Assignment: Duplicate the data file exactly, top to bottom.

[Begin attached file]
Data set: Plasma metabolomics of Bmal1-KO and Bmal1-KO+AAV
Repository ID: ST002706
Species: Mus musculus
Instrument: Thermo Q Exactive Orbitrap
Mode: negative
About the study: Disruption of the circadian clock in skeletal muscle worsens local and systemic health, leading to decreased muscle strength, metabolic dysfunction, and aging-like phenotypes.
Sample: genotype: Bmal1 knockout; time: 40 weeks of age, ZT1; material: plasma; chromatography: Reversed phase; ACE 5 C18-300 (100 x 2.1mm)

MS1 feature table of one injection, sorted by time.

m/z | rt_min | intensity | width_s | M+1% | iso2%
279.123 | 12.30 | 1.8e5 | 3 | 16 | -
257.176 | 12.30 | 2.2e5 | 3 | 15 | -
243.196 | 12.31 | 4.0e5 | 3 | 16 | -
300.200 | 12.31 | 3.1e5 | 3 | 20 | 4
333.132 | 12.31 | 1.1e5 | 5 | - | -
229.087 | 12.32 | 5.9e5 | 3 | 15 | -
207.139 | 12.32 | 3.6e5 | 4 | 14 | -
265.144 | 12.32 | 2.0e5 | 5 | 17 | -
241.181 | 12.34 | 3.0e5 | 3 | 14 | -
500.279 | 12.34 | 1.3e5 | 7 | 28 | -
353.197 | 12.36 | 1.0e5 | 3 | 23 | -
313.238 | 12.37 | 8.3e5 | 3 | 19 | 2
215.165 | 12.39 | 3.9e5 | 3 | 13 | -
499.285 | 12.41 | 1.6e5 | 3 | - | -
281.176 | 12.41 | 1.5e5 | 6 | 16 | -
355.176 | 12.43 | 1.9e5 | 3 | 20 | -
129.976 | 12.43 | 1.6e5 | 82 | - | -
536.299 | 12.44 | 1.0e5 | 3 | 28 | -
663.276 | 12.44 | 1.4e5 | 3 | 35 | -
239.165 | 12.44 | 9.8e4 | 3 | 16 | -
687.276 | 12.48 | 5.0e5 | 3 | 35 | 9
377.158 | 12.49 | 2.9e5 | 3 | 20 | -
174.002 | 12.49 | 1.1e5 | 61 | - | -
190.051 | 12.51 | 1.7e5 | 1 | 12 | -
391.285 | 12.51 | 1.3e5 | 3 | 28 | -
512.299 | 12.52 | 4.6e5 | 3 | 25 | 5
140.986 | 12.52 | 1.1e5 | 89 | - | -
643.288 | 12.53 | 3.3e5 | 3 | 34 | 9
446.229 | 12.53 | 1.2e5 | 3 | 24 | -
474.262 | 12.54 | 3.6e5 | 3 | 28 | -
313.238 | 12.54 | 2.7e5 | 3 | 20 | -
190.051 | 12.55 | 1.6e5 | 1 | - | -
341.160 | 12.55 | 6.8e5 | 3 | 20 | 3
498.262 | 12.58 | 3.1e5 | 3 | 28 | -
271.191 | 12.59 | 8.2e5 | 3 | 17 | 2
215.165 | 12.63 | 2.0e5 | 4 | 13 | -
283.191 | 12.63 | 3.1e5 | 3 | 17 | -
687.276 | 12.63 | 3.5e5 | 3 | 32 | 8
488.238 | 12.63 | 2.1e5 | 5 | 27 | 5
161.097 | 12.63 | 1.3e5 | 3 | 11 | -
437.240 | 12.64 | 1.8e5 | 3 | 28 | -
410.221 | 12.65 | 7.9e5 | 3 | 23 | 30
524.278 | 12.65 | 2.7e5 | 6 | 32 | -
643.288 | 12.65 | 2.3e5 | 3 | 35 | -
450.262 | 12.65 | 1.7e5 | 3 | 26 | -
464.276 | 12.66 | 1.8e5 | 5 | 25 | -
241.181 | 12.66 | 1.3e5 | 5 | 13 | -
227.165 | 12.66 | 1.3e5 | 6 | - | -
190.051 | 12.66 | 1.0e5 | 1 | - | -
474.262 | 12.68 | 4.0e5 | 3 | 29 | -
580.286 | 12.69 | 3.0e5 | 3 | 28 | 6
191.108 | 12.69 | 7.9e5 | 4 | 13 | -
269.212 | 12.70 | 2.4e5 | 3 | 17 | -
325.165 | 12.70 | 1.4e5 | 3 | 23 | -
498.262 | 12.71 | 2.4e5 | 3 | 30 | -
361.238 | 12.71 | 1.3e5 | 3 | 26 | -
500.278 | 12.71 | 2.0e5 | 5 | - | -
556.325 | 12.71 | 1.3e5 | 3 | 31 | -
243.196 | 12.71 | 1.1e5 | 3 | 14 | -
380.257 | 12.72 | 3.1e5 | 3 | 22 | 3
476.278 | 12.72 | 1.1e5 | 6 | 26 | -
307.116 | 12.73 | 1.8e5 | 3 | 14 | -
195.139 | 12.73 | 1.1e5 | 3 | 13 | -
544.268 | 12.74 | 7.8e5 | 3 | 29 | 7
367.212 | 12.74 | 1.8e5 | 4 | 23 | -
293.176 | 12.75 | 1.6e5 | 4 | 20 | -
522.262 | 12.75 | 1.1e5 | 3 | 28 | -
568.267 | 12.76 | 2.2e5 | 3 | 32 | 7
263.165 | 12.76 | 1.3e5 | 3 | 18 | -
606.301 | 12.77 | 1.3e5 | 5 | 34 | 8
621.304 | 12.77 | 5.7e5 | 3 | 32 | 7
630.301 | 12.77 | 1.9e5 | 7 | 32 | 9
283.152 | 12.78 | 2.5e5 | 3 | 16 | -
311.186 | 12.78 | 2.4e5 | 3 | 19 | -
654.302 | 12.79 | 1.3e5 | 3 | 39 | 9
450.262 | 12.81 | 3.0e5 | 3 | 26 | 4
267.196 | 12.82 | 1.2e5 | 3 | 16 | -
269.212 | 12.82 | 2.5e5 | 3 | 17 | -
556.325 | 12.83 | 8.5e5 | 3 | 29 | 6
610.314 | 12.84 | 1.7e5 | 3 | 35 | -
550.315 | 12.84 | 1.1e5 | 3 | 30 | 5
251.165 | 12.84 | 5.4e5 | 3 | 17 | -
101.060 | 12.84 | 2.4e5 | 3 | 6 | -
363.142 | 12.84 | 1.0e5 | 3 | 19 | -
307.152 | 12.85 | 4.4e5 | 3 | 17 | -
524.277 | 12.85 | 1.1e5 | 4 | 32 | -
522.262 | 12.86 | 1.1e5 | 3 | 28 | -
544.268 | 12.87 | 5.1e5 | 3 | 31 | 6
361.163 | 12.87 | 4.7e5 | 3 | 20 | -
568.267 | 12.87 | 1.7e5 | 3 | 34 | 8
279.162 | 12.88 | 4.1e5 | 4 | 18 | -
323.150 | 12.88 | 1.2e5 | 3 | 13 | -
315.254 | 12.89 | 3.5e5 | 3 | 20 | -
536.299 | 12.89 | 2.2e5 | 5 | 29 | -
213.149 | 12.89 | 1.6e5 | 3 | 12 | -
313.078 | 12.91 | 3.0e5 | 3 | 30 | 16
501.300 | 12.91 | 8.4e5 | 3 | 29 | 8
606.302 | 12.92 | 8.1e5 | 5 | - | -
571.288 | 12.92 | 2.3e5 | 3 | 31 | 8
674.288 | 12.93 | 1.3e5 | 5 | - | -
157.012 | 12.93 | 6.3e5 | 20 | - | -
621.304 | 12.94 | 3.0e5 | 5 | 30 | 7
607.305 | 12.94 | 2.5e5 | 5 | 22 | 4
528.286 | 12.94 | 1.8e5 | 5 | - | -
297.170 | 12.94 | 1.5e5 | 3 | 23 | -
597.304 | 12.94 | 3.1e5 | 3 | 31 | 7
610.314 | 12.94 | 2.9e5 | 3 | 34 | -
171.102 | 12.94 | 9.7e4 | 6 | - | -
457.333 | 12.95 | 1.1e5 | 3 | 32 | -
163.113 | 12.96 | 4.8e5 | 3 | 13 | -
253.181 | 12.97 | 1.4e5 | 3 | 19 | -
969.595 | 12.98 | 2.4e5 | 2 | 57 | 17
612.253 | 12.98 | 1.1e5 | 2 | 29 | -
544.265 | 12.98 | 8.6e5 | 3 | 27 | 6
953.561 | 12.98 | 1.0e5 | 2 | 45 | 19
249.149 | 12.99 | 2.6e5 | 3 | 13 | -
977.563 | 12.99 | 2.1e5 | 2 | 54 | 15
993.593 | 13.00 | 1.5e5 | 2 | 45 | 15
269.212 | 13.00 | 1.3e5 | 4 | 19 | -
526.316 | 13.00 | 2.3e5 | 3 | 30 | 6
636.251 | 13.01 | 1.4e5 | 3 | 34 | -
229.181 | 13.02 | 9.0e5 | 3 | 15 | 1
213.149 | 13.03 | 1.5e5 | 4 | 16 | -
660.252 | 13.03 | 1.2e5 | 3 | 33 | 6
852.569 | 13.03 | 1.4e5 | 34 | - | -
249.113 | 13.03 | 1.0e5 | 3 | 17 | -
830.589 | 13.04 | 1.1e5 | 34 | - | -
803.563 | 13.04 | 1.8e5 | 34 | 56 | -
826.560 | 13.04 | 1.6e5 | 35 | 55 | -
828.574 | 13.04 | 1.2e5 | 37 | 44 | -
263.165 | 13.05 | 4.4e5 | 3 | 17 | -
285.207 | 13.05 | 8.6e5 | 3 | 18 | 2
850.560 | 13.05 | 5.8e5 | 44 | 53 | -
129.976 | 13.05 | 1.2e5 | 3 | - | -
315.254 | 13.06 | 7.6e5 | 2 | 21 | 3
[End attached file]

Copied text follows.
Data set: Plasma metabolomics of Bmal1-KO and Bmal1-KO+AAV
Repository ID: ST002706
Species: Mus musculus
Instrument: Thermo Q Exactive Orbitrap
Mode: negative
About the study: Disruption of the circadian clock in skeletal muscle worsens local and systemic health, leading to decreased muscle strength, metabolic dysfunction, and aging-like phenotypes.
Sample: genotype: Bmal1 knockout; time: 40 weeks of age, ZT1; material: plasma; chromatography: Reversed phase; ACE 5 C18-300 (100 x 2.1mm)

MS1 feature table of one injection, sorted by time.

m/z | rt_min | intensity | width_s | M+1% | iso2%
279.123 | 12.30 | 1.8e5 | 3 | 16 | -
257.176 | 12.30 | 2.2e5 | 3 | 15 | -
243.196 | 12.31 | 4.0e5 | 3 | 16 | -
300.200 | 12.31 | 3.1e5 | 3 | 20 | 4
333.132 | 12.31 | 1.1e5 | 5 | - | -
229.087 | 12.32 | 5.9e5 | 3 | 15 | -
207.139 | 12.32 | 3.6e5 | 4 | 14 | -
265.144 | 12.32 | 2.0e5 | 5 | 17 | -
241.181 | 12.34 | 3.0e5 | 3 | 14 | -
500.279 | 12.34 | 1.3e5 | 7 | 28 | -
353.197 | 12.36 | 1.0e5 | 3 | 23 | -
313.238 | 12.37 | 8.3e5 | 3 | 19 | 2
215.165 | 12.39 | 3.9e5 | 3 | 13 | -
499.285 | 12.41 | 1.6e5 | 3 | - | -
281.176 | 12.41 | 1.5e5 | 6 | 16 | -
355.176 | 12.43 | 1.9e5 | 3 | 20 | -
129.976 | 12.43 | 1.6e5 | 82 | - | -
536.299 | 12.44 | 1.0e5 | 3 | 28 | -
663.276 | 12.44 | 1.4e5 | 3 | 35 | -
239.165 | 12.44 | 9.8e4 | 3 | 16 | -
687.276 | 12.48 | 5.0e5 | 3 | 35 | 9
377.158 | 12.49 | 2.9e5 | 3 | 20 | -
174.002 | 12.49 | 1.1e5 | 61 | - | -
190.051 | 12.51 | 1.7e5 | 1 | 12 | -
391.285 | 12.51 | 1.3e5 | 3 | 28 | -
512.299 | 12.52 | 4.6e5 | 3 | 25 | 5
140.986 | 12.52 | 1.1e5 | 89 | - | -
643.288 | 12.53 | 3.3e5 | 3 | 34 | 9
446.229 | 12.53 | 1.2e5 | 3 | 24 | -
474.262 | 12.54 | 3.6e5 | 3 | 28 | -
313.238 | 12.54 | 2.7e5 | 3 | 20 | -
190.051 | 12.55 | 1.6e5 | 1 | - | -
341.160 | 12.55 | 6.8e5 | 3 | 20 | 3
498.262 | 12.58 | 3.1e5 | 3 | 28 | -
271.191 | 12.59 | 8.2e5 | 3 | 17 | 2
215.165 | 12.63 | 2.0e5 | 4 | 13 | -
283.191 | 12.63 | 3.1e5 | 3 | 17 | -
687.276 | 12.63 | 3.5e5 | 3 | 32 | 8
488.238 | 12.63 | 2.1e5 | 5 | 27 | 5
161.097 | 12.63 | 1.3e5 | 3 | 11 | -
437.240 | 12.64 | 1.8e5 | 3 | 28 | -
410.221 | 12.65 | 7.9e5 | 3 | 23 | 30
524.278 | 12.65 | 2.7e5 | 6 | 32 | -
643.288 | 12.65 | 2.3e5 | 3 | 35 | -
450.262 | 12.65 | 1.7e5 | 3 | 26 | -
464.276 | 12.66 | 1.8e5 | 5 | 25 | -
241.181 | 12.66 | 1.3e5 | 5 | 13 | -
227.165 | 12.66 | 1.3e5 | 6 | - | -
190.051 | 12.66 | 1.0e5 | 1 | - | -
474.262 | 12.68 | 4.0e5 | 3 | 29 | -
580.286 | 12.69 | 3.0e5 | 3 | 28 | 6
191.108 | 12.69 | 7.9e5 | 4 | 13 | -
269.212 | 12.70 | 2.4e5 | 3 | 17 | -
325.165 | 12.70 | 1.4e5 | 3 | 23 | -
498.262 | 12.71 | 2.4e5 | 3 | 30 | -
361.238 | 12.71 | 1.3e5 | 3 | 26 | -
500.278 | 12.71 | 2.0e5 | 5 | - | -
556.325 | 12.71 | 1.3e5 | 3 | 31 | -
243.196 | 12.71 | 1.1e5 | 3 | 14 | -
380.257 | 12.72 | 3.1e5 | 3 | 22 | 3
476.278 | 12.72 | 1.1e5 | 6 | 26 | -
307.116 | 12.73 | 1.8e5 | 3 | 14 | -
195.139 | 12.73 | 1.1e5 | 3 | 13 | -
544.268 | 12.74 | 7.8e5 | 3 | 29 | 7
367.212 | 12.74 | 1.8e5 | 4 | 23 | -
293.176 | 12.75 | 1.6e5 | 4 | 20 | -
522.262 | 12.75 | 1.1e5 | 3 | 28 | -
568.267 | 12.76 | 2.2e5 | 3 | 32 | 7
263.165 | 12.76 | 1.3e5 | 3 | 18 | -
606.301 | 12.77 | 1.3e5 | 5 | 34 | 8
621.304 | 12.77 | 5.7e5 | 3 | 32 | 7
630.301 | 12.77 | 1.9e5 | 7 | 32 | 9
283.152 | 12.78 | 2.5e5 | 3 | 16 | -
311.186 | 12.78 | 2.4e5 | 3 | 19 | -
654.302 | 12.79 | 1.3e5 | 3 | 39 | 9
450.262 | 12.81 | 3.0e5 | 3 | 26 | 4
267.196 | 12.82 | 1.2e5 | 3 | 16 | -
269.212 | 12.82 | 2.5e5 | 3 | 17 | -
556.325 | 12.83 | 8.5e5 | 3 | 29 | 6
610.314 | 12.84 | 1.7e5 | 3 | 35 | -
550.315 | 12.84 | 1.1e5 | 3 | 30 | 5
251.165 | 12.84 | 5.4e5 | 3 | 17 | -
101.060 | 12.84 | 2.4e5 | 3 | 6 | -
363.142 | 12.84 | 1.0e5 | 3 | 19 | -
307.152 | 12.85 | 4.4e5 | 3 | 17 | -
524.277 | 12.85 | 1.1e5 | 4 | 32 | -
522.262 | 12.86 | 1.1e5 | 3 | 28 | -
544.268 | 12.87 | 5.1e5 | 3 | 31 | 6
361.163 | 12.87 | 4.7e5 | 3 | 20 | -
568.267 | 12.87 | 1.7e5 | 3 | 34 | 8
279.162 | 12.88 | 4.1e5 | 4 | 18 | -
323.150 | 12.88 | 1.2e5 | 3 | 13 | -
315.254 | 12.89 | 3.5e5 | 3 | 20 | -
536.299 | 12.89 | 2.2e5 | 5 | 29 | -
213.149 | 12.89 | 1.6e5 | 3 | 12 | -
313.078 | 12.91 | 3.0e5 | 3 | 30 | 16
501.300 | 12.91 | 8.4e5 | 3 | 29 | 8
606.302 | 12.92 | 8.1e5 | 5 | - | -
571.288 | 12.92 | 2.3e5 | 3 | 31 | 8
674.288 | 12.93 | 1.3e5 | 5 | - | -
157.012 | 12.93 | 6.3e5 | 20 | - | -
621.304 | 12.94 | 3.0e5 | 5 | 30 | 7
607.305 | 12.94 | 2.5e5 | 5 | 22 | 4
528.286 | 12.94 | 1.8e5 | 5 | - | -
297.170 | 12.94 | 1.5e5 | 3 | 23 | -
597.304 | 12.94 | 3.1e5 | 3 | 31 | 7
610.314 | 12.94 | 2.9e5 | 3 | 34 | -
171.102 | 12.94 | 9.7e4 | 6 | - | -
457.333 | 12.95 | 1.1e5 | 3 | 32 | -
163.113 | 12.96 | 4.8e5 | 3 | 13 | -
253.181 | 12.97 | 1.4e5 | 3 | 19 | -
969.595 | 12.98 | 2.4e5 | 2 | 57 | 17
612.253 | 12.98 | 1.1e5 | 2 | 29 | -
544.265 | 12.98 | 8.6e5 | 3 | 27 | 6
953.561 | 12.98 | 1.0e5 | 2 | 45 | 19
249.149 | 12.99 | 2.6e5 | 3 | 13 | -
977.563 | 12.99 | 2.1e5 | 2 | 54 | 15
993.593 | 13.00 | 1.5e5 | 2 | 45 | 15
269.212 | 13.00 | 1.3e5 | 4 | 19 | -
526.316 | 13.00 | 2.3e5 | 3 | 30 | 6
636.251 | 13.01 | 1.4e5 | 3 | 34 | -
229.181 | 13.02 | 9.0e5 | 3 | 15 | 1
213.149 | 13.03 | 1.5e5 | 4 | 16 | -
660.252 | 13.03 | 1.2e5 | 3 | 33 | 6
852.569 | 13.03 | 1.4e5 | 34 | - | -
249.113 | 13.03 | 1.0e5 | 3 | 17 | -
830.589 | 13.04 | 1.1e5 | 34 | - | -
803.563 | 13.04 | 1.8e5 | 34 | 56 | -
826.560 | 13.04 | 1.6e5 | 35 | 55 | -
828.574 | 13.04 | 1.2e5 | 37 | 44 | -
263.165 | 13.05 | 4.4e5 | 3 | 17 | -
285.207 | 13.05 | 8.6e5 | 3 | 18 | 2
850.560 | 13.05 | 5.8e5 | 44 | 53 | -
129.976 | 13.05 | 1.2e5 | 3 | - | -
315.254 | 13.06 | 7.6e5 | 2 | 21 | 3